Perspective is what gives an overall meaning to your life and prevents that specific situations that are globally irrelevant, distort your perception of reality. It is not about being productive just being busy. It is about being productive doing what really matters to live a significant life.
That is why GTD does not trivialize task prioritization by assigning a single number or letter to each task. Priorities are based on a hierarchy of different levels of perspective, from the shortest term of your daily work to the longest term imposed by your life purpose. Having clear this hierarchy, you will be able to value—even unconsciously—how important a task is, based on what it brings to your life.
It is what gives meaning to your life, although it is not easy to discover. It requires reflection and self-knowledge. It is not necessary to define it perfectly the first time, but you can start to think about it and give a brief description that you can shape over time until you feel totally identified with what you have written.
Everything else—vision, goals, projects and actions—derive from this purpose and should lead you towards it.
It is the vision you have of yourself in the not too distant future, three to five years. Based on this vision, your brain will establish the goals needed to make it a reality.
You can define different visions of yourself; in your professional landscape, in your personal life, in your relationships. These visions can also be understood as long-term goals.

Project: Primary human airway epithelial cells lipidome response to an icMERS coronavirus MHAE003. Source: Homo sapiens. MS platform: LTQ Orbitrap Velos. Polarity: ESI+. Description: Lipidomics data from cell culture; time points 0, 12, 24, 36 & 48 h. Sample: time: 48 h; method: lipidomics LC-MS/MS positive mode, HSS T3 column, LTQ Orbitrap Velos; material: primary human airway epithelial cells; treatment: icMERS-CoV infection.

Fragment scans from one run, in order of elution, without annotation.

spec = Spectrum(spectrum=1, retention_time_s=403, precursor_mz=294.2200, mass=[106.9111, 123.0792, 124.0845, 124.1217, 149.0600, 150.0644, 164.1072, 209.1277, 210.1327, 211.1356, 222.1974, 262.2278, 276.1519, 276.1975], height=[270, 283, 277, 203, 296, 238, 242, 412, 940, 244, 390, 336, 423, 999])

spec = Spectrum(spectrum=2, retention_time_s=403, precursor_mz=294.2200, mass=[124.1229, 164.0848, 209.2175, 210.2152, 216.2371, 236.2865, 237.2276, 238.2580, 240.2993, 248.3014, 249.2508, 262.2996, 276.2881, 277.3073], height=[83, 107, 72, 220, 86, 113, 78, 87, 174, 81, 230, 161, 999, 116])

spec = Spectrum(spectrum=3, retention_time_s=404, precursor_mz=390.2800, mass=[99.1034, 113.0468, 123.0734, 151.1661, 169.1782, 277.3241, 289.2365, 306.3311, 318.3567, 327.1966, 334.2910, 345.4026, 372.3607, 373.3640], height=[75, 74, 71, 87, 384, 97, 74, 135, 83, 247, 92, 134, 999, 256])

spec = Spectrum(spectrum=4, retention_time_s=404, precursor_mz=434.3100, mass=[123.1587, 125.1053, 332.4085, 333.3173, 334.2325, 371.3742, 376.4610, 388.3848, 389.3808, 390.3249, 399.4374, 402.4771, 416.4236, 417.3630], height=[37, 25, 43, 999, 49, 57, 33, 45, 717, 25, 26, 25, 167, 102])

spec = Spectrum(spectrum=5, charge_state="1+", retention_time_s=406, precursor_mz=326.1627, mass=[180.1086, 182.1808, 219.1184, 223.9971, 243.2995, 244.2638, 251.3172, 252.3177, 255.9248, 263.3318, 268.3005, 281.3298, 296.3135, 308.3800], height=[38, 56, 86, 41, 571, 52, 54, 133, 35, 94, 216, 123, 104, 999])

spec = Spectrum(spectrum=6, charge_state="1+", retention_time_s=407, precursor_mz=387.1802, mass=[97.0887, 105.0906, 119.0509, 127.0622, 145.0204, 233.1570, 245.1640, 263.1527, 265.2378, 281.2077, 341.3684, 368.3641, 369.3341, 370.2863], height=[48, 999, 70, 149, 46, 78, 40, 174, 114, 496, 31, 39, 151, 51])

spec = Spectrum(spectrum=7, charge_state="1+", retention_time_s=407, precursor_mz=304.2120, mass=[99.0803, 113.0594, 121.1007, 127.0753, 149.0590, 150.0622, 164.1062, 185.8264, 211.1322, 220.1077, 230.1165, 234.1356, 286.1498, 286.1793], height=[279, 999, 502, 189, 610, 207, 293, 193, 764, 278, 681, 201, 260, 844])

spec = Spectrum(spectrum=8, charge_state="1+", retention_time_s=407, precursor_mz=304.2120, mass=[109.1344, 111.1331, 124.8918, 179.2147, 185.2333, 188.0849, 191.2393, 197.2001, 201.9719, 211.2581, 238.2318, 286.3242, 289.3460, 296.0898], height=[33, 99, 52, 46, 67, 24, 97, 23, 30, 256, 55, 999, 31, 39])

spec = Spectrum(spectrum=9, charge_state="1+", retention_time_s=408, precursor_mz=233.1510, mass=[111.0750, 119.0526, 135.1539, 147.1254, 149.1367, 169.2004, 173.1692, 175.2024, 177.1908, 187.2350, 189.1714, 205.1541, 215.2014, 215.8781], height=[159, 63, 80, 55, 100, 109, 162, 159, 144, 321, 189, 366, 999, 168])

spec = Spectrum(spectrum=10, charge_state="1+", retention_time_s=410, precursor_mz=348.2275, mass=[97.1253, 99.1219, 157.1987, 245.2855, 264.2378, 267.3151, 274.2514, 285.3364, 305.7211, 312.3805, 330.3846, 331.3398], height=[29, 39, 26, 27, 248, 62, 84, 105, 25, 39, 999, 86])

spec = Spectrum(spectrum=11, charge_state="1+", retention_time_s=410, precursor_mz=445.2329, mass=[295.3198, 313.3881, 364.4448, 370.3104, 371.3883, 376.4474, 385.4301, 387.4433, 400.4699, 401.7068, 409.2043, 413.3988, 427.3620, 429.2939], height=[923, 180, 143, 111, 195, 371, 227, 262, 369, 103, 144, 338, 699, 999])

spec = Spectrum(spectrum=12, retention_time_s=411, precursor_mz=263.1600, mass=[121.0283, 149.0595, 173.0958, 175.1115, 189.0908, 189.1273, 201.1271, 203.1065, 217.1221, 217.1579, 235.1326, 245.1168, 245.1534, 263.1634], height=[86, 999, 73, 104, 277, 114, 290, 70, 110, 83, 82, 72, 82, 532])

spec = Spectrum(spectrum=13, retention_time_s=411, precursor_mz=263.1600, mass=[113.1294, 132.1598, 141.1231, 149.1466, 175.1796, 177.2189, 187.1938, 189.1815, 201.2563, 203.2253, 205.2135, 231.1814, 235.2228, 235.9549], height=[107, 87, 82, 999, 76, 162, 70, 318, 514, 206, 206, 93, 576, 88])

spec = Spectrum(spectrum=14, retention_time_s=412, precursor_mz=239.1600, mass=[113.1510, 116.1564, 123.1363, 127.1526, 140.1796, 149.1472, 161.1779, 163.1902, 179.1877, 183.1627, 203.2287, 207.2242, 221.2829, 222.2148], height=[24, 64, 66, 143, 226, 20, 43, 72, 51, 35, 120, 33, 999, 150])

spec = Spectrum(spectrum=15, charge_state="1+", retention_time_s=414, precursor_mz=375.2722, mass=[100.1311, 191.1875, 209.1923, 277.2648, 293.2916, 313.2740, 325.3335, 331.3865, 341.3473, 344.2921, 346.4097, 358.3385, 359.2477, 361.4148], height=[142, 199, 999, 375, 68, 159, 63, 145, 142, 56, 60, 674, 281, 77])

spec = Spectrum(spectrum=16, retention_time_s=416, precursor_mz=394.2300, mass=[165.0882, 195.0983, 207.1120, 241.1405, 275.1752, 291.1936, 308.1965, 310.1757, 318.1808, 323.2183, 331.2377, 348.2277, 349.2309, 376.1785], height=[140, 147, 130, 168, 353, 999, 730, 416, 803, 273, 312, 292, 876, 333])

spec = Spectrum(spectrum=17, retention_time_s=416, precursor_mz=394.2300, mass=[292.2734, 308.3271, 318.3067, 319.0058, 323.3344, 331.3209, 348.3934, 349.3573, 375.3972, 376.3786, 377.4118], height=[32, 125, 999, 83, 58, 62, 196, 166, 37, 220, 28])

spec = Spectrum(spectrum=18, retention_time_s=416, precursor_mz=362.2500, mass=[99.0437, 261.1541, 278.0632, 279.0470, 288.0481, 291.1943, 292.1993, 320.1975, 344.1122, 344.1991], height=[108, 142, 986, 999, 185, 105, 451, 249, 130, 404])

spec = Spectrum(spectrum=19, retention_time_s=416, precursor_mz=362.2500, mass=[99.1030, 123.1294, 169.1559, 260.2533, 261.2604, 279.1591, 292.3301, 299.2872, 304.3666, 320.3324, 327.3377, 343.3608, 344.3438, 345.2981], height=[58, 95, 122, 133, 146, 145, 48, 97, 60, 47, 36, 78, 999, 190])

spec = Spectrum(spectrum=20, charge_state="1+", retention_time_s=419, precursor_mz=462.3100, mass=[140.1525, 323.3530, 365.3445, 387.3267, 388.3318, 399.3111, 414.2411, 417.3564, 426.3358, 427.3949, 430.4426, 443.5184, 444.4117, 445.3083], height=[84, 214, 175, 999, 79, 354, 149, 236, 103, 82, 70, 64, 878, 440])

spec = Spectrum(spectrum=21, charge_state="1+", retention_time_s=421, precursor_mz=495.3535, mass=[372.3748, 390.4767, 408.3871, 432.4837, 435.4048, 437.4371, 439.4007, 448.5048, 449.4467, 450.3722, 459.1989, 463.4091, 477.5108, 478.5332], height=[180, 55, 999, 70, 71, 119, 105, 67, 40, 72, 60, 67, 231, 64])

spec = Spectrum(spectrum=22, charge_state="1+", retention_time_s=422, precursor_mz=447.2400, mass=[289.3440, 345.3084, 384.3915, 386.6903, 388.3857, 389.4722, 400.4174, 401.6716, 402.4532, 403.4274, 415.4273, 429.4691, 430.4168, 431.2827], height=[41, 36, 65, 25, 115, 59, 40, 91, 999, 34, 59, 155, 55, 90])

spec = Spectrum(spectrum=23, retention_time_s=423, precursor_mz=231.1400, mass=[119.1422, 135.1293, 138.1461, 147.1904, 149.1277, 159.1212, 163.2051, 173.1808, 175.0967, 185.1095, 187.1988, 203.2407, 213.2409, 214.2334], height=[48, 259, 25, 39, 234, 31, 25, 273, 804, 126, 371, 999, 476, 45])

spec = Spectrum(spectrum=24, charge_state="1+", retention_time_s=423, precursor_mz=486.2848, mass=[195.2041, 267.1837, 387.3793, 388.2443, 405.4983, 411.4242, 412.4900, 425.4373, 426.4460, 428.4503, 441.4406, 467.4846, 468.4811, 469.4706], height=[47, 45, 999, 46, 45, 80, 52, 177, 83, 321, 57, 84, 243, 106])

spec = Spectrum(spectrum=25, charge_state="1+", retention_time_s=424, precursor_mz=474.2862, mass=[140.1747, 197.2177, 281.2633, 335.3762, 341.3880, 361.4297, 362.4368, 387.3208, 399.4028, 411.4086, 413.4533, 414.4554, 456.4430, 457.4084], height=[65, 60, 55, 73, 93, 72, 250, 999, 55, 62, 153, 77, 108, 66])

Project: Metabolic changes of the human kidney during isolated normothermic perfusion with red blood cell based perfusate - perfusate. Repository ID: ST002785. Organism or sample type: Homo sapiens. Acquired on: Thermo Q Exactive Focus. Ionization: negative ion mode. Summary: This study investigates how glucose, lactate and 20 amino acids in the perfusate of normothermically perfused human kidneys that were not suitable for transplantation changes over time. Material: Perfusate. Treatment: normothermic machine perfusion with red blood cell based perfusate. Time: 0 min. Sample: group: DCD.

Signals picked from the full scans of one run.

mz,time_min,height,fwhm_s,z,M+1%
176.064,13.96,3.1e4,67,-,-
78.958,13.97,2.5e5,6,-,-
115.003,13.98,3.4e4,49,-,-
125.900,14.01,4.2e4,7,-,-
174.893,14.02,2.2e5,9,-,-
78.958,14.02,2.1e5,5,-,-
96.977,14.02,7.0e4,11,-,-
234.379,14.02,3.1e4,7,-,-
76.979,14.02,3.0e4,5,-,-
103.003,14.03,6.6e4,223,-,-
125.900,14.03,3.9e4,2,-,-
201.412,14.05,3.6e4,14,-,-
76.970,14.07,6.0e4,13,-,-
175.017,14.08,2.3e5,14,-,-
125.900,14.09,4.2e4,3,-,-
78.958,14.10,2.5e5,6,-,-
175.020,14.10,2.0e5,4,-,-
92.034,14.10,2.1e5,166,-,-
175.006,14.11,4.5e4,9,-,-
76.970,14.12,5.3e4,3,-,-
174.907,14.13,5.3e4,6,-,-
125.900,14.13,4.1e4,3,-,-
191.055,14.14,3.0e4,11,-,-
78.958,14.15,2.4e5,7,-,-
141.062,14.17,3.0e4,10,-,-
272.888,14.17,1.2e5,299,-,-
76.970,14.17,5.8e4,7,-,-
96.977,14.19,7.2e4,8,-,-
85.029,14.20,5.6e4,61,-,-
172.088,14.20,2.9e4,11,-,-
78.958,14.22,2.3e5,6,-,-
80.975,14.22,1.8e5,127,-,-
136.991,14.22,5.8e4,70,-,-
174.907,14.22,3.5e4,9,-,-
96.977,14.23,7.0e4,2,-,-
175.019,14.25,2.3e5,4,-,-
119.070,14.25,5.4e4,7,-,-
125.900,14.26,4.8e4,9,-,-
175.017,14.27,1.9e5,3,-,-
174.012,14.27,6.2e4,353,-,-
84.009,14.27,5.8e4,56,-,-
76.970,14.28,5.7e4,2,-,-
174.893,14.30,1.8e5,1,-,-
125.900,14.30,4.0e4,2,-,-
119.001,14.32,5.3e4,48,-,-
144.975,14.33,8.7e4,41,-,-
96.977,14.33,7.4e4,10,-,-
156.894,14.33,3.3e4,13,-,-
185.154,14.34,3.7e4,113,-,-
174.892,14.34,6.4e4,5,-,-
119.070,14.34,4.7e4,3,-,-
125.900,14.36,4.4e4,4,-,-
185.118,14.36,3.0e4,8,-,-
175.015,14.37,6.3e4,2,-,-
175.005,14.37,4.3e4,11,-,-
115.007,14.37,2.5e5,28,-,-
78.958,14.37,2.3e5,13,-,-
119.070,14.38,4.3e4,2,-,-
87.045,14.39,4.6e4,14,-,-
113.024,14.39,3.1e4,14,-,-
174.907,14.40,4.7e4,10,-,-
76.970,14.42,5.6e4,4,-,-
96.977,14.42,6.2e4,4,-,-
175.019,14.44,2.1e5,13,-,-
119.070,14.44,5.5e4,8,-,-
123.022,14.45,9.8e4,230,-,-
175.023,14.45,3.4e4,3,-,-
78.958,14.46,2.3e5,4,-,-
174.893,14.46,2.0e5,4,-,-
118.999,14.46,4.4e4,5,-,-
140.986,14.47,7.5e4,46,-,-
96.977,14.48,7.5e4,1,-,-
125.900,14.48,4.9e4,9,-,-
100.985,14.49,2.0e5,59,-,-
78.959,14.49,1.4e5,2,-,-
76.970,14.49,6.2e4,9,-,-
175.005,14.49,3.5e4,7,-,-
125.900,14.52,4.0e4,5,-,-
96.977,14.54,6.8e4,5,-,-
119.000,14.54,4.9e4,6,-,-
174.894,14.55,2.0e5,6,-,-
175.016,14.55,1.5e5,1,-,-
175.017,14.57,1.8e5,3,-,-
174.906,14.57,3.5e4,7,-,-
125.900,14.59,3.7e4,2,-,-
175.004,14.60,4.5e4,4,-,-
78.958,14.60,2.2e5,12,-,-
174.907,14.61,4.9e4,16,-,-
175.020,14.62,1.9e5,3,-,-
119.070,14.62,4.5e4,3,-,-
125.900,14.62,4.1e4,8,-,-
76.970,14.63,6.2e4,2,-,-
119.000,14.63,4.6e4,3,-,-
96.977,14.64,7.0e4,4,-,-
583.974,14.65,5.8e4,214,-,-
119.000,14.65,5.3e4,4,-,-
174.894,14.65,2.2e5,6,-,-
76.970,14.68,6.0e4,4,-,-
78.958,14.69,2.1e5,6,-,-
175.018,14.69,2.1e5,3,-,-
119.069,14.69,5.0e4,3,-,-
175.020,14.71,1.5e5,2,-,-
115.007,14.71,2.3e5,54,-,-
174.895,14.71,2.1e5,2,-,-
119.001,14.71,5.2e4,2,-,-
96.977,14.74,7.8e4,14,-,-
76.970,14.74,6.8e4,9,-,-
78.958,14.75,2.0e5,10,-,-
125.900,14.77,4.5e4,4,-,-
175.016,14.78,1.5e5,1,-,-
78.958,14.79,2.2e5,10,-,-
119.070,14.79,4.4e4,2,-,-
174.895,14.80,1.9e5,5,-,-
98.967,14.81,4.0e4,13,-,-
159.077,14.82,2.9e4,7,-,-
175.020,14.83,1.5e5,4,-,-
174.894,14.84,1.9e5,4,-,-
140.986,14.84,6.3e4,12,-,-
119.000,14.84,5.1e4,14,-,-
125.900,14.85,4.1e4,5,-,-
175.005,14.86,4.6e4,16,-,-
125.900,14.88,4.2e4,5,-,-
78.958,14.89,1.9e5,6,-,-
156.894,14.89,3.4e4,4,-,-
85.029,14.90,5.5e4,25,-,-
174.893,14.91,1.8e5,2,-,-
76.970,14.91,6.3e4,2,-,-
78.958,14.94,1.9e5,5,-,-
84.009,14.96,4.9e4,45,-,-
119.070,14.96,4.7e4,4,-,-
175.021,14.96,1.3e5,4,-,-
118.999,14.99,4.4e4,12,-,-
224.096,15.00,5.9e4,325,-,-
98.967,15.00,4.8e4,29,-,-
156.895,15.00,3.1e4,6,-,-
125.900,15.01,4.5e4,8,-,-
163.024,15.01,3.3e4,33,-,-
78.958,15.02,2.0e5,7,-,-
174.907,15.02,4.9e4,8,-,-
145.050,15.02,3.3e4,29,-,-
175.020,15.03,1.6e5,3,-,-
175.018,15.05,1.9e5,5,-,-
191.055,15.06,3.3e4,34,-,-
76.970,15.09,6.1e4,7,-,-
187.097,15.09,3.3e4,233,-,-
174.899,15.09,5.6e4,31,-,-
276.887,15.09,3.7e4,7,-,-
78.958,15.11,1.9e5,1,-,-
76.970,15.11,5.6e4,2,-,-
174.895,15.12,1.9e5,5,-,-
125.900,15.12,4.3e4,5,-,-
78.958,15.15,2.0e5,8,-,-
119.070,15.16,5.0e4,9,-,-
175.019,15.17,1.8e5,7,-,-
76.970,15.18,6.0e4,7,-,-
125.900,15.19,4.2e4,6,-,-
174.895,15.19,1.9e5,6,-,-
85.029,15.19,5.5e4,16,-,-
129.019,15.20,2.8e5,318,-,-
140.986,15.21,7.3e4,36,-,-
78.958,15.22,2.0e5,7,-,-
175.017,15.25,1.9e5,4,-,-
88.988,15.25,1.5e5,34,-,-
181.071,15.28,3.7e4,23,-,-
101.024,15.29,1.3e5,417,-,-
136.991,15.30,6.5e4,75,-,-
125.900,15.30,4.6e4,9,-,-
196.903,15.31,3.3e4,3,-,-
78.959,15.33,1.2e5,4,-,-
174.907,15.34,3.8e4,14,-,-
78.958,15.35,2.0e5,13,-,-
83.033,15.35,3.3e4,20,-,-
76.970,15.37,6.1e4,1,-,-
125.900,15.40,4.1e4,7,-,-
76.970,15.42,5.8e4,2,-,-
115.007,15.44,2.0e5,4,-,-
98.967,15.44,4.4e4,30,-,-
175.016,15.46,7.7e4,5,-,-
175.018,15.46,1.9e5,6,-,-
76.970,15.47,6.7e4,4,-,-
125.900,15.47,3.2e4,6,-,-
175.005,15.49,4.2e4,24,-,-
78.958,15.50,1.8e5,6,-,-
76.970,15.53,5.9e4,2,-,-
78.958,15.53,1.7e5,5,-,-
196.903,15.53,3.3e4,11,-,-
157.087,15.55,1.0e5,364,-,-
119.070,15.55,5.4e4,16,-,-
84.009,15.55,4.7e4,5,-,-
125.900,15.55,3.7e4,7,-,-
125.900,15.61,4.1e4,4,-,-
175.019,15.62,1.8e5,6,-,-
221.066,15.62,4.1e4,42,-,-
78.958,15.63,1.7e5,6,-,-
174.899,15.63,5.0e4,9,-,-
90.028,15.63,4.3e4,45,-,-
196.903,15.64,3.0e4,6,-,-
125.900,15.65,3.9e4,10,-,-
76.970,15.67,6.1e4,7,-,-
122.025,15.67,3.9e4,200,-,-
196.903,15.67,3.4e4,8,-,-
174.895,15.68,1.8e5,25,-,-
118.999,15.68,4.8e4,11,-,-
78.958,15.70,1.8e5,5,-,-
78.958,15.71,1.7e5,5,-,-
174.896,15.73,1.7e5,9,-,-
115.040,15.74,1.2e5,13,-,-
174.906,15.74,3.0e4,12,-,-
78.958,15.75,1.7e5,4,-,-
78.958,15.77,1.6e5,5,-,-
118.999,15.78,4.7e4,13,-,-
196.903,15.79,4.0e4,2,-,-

These are the objectives you want to achieve in the medium term, usually one or two years, both in your personal life and at work. Your goals should be aligned with your vision, so try to link each goal to a higher vision.
If you write them down and set their first next actions, you will get in the path to achieve them.
4. Areas of Responsibility
They are the different facets of your life that you want to improve or maintain at a good level. In your work, they may be the different responsibilities you have acquired: customer service, planning, design, management, etc. In your personal life, they can include: family, health, finances, self-improvement, etc.
Although they are ranked fourth in this 6-level hierarchy, actually there is not hierarchically dependence on the upper level. An Area of Responsibility can affect multiple Goals, and a Goal may involve several Areas of Responsibility.
A project is any result that requires more than one action to be performed.
In this section you can link your Projects with your Goals and/or Areas of Responsibility. The Projects that are not yet aligned with higher levels will appear first. You can select multiple Projects and then link them all to the same Goal or Area of Responsibility.
You can also assign a project to a Goal or Area of Responsibility while creating or editing it, in the Projects section.
Your current actions are those that are in your Calendar, Next Actions and Waiting For lists. You will notice that the tasks that are part of a project do not appear. The reason is that when you assign a Project to a Goal or Area of Responsibility, they are simultaneously linked to every one of its actions.
The way to link Goals and ARs to loose actions is exactly the same as explained in the Projects level.
You can also assign a Goal or AR to your Routines—while creating or editing them in the Routines section—, which will be inherited by every action that these routines generate.
So, in the Lists, Projects and Routines sections you have the chance to see everything or filter only the content related to one Goal or Area of Responsibility:
Have in mind that, when you focus on a Goal or Area of Responsibility, any project or routine you create will be associated by default to that Goal or AR.